December 2019 Baja Fishing Report

Baja Fishing Report Gary Graham

As winter settles in along the West Coast, anglers need to practice the “duck and cover” method of fishing: watch the local weather forecast before planning any last-minute trips.

The Coronado Islands and flats and along the shore near the Tijuana Bull Ring usually shake off the winter storms and become fishable in a matter of a few days.

Chances of yellowtail, bonito, or calico in the kelp are always a possibility – but they are not a given.

Bottom fishing, regardless of whether drifting the flats or fishing the rock pile, usually can help fill the coolers.


When the weather settles, Ensenada also snaps back quickly with nice-sized bonito being a local favorite along with lingcod and sheepshead down deeper.


San Quintín seems to be the exception; locals continue to score on both yellowtail and calico between storms before resorting to targeting the deeper fish.

Down the Pacific Coast along the Vizcaíno Peninsula, anglers consider this time of year the tail end of their best season.


At Bahía Asunción, visitors who fish rod and reel have scored some trophy-sized yellows on artificials and bait, though others prefer to suit up in wet suits and shoot-em-up.


Down farther at Punta Abreojos, “The Black Bass Lodge” reported that fishing along the shore, guests caught plenty of sierra which was quickly prepared into a fresh ceviche.

Magdalena Bay is experiencing a longer offshore season than average.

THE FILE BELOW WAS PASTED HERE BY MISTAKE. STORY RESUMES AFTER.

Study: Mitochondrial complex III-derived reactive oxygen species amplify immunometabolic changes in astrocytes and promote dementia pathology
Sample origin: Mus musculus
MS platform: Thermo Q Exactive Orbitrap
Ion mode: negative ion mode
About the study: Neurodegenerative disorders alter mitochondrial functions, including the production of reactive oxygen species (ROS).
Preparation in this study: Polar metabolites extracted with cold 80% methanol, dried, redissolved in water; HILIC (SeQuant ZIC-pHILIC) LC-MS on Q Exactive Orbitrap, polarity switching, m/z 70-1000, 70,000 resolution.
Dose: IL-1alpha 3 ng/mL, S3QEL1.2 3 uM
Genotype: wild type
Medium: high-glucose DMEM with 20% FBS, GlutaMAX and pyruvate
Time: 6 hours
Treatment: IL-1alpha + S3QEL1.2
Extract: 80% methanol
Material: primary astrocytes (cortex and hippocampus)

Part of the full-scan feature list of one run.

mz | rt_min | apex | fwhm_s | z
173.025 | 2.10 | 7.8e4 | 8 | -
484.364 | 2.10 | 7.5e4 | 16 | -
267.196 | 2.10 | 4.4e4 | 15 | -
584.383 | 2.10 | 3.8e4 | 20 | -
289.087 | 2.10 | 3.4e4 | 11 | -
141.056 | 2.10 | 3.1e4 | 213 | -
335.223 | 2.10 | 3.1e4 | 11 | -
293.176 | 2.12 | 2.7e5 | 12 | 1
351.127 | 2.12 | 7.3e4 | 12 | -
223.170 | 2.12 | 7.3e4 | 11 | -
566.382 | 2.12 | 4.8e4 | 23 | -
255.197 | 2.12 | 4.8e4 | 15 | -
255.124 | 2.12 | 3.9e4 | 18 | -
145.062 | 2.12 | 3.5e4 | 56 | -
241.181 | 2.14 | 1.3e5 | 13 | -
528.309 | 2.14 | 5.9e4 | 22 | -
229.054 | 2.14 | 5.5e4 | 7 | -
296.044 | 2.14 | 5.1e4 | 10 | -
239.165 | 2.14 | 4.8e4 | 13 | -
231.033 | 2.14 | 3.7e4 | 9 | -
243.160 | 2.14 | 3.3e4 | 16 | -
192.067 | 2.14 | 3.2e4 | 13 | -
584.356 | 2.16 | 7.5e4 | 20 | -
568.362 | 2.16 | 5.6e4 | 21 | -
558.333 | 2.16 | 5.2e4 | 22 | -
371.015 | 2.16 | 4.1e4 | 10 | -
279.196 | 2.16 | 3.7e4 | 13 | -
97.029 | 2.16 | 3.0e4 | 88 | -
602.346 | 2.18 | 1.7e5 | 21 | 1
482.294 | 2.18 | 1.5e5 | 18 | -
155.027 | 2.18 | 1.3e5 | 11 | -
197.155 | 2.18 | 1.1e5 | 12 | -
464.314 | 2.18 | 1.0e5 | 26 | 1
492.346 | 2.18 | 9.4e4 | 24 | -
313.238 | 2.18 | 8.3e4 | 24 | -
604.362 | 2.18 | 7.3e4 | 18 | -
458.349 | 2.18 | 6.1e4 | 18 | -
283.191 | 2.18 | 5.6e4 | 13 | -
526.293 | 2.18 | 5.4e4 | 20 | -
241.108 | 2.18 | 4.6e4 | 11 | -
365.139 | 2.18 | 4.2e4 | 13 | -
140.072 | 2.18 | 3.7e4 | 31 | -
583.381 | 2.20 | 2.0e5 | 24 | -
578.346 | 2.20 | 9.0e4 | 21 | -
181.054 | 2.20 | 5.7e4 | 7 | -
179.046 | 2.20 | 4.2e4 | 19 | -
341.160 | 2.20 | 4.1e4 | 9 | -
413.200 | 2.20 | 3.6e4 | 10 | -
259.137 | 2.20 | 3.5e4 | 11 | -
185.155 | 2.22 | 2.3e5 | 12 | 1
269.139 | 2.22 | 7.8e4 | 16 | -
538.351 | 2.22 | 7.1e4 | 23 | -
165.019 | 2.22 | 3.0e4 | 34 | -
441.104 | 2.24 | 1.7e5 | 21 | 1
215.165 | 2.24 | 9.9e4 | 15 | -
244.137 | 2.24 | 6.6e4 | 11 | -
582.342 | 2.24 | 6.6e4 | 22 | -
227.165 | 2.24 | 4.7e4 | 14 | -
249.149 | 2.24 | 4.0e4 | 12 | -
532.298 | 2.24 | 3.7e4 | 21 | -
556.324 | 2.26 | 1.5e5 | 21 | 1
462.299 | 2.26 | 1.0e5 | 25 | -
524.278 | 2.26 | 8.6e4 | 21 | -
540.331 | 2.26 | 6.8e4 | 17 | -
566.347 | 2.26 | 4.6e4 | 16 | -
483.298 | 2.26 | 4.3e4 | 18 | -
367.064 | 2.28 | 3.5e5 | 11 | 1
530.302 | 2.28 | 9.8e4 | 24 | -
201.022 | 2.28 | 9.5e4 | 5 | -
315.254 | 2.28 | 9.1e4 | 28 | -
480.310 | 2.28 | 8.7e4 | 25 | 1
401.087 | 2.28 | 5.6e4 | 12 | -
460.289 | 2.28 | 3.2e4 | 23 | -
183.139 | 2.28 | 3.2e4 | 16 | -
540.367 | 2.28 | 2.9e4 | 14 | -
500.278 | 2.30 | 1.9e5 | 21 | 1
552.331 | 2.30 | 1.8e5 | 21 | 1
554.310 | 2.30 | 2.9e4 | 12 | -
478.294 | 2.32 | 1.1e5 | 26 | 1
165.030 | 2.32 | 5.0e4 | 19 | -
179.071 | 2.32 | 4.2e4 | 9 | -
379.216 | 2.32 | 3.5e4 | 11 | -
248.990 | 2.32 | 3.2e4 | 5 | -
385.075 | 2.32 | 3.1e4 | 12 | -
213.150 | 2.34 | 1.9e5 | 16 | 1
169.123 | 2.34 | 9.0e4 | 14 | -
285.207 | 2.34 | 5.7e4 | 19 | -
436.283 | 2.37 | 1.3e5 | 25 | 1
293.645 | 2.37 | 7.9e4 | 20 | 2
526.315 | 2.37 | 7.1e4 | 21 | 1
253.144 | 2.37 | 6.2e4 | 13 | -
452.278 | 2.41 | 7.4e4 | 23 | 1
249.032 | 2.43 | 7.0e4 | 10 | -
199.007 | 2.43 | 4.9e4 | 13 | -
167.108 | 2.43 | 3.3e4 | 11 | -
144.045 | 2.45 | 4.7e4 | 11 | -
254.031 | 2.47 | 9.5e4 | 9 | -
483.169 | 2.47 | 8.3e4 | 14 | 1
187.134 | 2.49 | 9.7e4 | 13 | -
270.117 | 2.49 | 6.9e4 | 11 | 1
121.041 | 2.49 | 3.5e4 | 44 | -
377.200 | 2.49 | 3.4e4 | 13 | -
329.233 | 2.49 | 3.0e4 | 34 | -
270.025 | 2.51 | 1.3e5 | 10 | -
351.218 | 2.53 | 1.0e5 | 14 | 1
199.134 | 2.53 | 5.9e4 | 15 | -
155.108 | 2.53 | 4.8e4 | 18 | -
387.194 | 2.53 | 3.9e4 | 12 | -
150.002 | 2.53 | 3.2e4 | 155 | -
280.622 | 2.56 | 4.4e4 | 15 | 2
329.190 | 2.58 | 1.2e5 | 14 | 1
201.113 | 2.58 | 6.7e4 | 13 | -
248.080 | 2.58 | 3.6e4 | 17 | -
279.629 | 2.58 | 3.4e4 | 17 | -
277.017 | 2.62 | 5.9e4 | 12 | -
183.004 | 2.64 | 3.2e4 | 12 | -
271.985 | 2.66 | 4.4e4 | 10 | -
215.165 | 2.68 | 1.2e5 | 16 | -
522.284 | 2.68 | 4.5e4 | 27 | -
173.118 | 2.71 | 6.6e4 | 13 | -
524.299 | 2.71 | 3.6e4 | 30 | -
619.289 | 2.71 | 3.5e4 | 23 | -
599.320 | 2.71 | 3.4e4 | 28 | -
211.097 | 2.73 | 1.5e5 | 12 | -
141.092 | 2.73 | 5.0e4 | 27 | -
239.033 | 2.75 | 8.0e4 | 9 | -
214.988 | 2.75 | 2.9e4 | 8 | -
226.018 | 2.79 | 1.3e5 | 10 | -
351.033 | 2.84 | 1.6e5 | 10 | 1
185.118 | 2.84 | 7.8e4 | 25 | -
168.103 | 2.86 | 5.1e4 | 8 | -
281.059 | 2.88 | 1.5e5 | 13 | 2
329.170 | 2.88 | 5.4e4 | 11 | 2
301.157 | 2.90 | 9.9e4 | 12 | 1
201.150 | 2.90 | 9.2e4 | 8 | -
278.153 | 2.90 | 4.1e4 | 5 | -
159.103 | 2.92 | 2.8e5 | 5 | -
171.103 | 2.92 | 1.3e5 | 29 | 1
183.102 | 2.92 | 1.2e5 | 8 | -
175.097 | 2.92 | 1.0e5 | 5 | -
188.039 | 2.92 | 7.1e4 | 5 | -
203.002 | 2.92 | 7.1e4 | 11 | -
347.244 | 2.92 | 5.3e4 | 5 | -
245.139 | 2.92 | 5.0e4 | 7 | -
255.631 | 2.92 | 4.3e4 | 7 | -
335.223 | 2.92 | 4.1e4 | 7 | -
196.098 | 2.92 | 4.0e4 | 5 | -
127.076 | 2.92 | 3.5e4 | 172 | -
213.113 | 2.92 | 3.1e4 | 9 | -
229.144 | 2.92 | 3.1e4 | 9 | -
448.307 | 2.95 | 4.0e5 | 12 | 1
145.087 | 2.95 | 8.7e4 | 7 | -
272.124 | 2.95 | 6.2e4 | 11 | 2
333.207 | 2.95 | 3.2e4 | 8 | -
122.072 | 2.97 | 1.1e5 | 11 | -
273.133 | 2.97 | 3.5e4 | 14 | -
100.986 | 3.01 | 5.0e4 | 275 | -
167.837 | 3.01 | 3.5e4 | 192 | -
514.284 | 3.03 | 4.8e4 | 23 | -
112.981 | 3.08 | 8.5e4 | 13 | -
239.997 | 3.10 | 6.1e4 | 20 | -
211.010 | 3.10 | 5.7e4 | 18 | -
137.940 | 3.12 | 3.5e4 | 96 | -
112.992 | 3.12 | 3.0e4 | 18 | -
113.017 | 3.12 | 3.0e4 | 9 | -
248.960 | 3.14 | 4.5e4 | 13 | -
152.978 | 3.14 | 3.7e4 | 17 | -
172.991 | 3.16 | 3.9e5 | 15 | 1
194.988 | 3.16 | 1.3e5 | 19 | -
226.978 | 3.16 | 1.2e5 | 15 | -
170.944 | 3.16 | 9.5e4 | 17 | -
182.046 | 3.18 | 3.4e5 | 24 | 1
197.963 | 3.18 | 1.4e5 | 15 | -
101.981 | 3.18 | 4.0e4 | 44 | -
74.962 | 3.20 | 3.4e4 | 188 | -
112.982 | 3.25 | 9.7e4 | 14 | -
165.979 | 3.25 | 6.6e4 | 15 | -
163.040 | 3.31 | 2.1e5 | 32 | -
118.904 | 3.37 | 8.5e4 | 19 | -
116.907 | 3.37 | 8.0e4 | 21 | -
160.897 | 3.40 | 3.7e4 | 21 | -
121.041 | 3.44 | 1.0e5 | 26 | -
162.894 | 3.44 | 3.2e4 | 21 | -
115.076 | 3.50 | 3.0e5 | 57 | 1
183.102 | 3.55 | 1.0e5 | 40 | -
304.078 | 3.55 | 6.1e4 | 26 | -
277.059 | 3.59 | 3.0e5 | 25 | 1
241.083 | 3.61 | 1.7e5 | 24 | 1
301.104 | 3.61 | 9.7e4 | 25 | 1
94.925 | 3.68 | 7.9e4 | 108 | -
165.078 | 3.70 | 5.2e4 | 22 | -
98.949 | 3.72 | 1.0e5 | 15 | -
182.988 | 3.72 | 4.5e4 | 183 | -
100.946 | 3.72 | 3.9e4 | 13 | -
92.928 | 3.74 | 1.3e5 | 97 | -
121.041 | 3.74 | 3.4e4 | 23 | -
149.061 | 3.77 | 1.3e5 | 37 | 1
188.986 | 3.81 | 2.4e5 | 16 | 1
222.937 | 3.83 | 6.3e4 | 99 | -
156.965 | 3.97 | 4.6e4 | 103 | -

There has been a new catch-and-release record set by two boats in the “Bad Company” – a 144-foot mother ship and the 92-foot fishing boat. The team of 14 anglers, plus their support crews and two captains caught and released 330 billfish in a single day and 900+ for the three days of fishing.

Meanwhile, the remainder of the fleet added wahoo, tuna, and dorado to the count. While in the bay, snook, corvina, and pargo were biting lures and live shrimp or sardines.

On the Sea of Cortez, the seasonal north winds have arrived, forcing locals and visitors alike to choose their days carefully and to be prepared to shorten their fishing day when the wind line makes it to the shoreline.

Bahía de Los Ángeles locals and visiting anglers are having some luck for yellowtail and even more success with grouper, pargo, snapper, and a variety of other rockfish.

The few reports from Gonzaga Bay and Santa Rosalía reflect similar conditions with very few fishing.

Loreto’s action has slowed, though there has been good fishing happening off the tip of Carmen Island from “Lobo” out to the spot known as the “50.” There are a string of boulders in a busy current area that can hold some wild action with yellowtail weighing between 18 and 25 pounds. Grouper that were caught in the same spots using the same techniques have also hit the fillet tables.

Live mackerel, circle hooks on long leaders, and enough weight to deal with the current, are the traditional tickets. Iron has also nailed a few yellowtail with the old standby “blue and white” doing most of the damage. Snapper, pinto, and triggerfish are in most catches. Nothing is wide open, but it’s a good start for the upcoming season.

There aren’t many anglers as windy and stormy weather comes and goes.  The kite boarders and windsurfers are enjoying the weather, but it’s not great for fishing.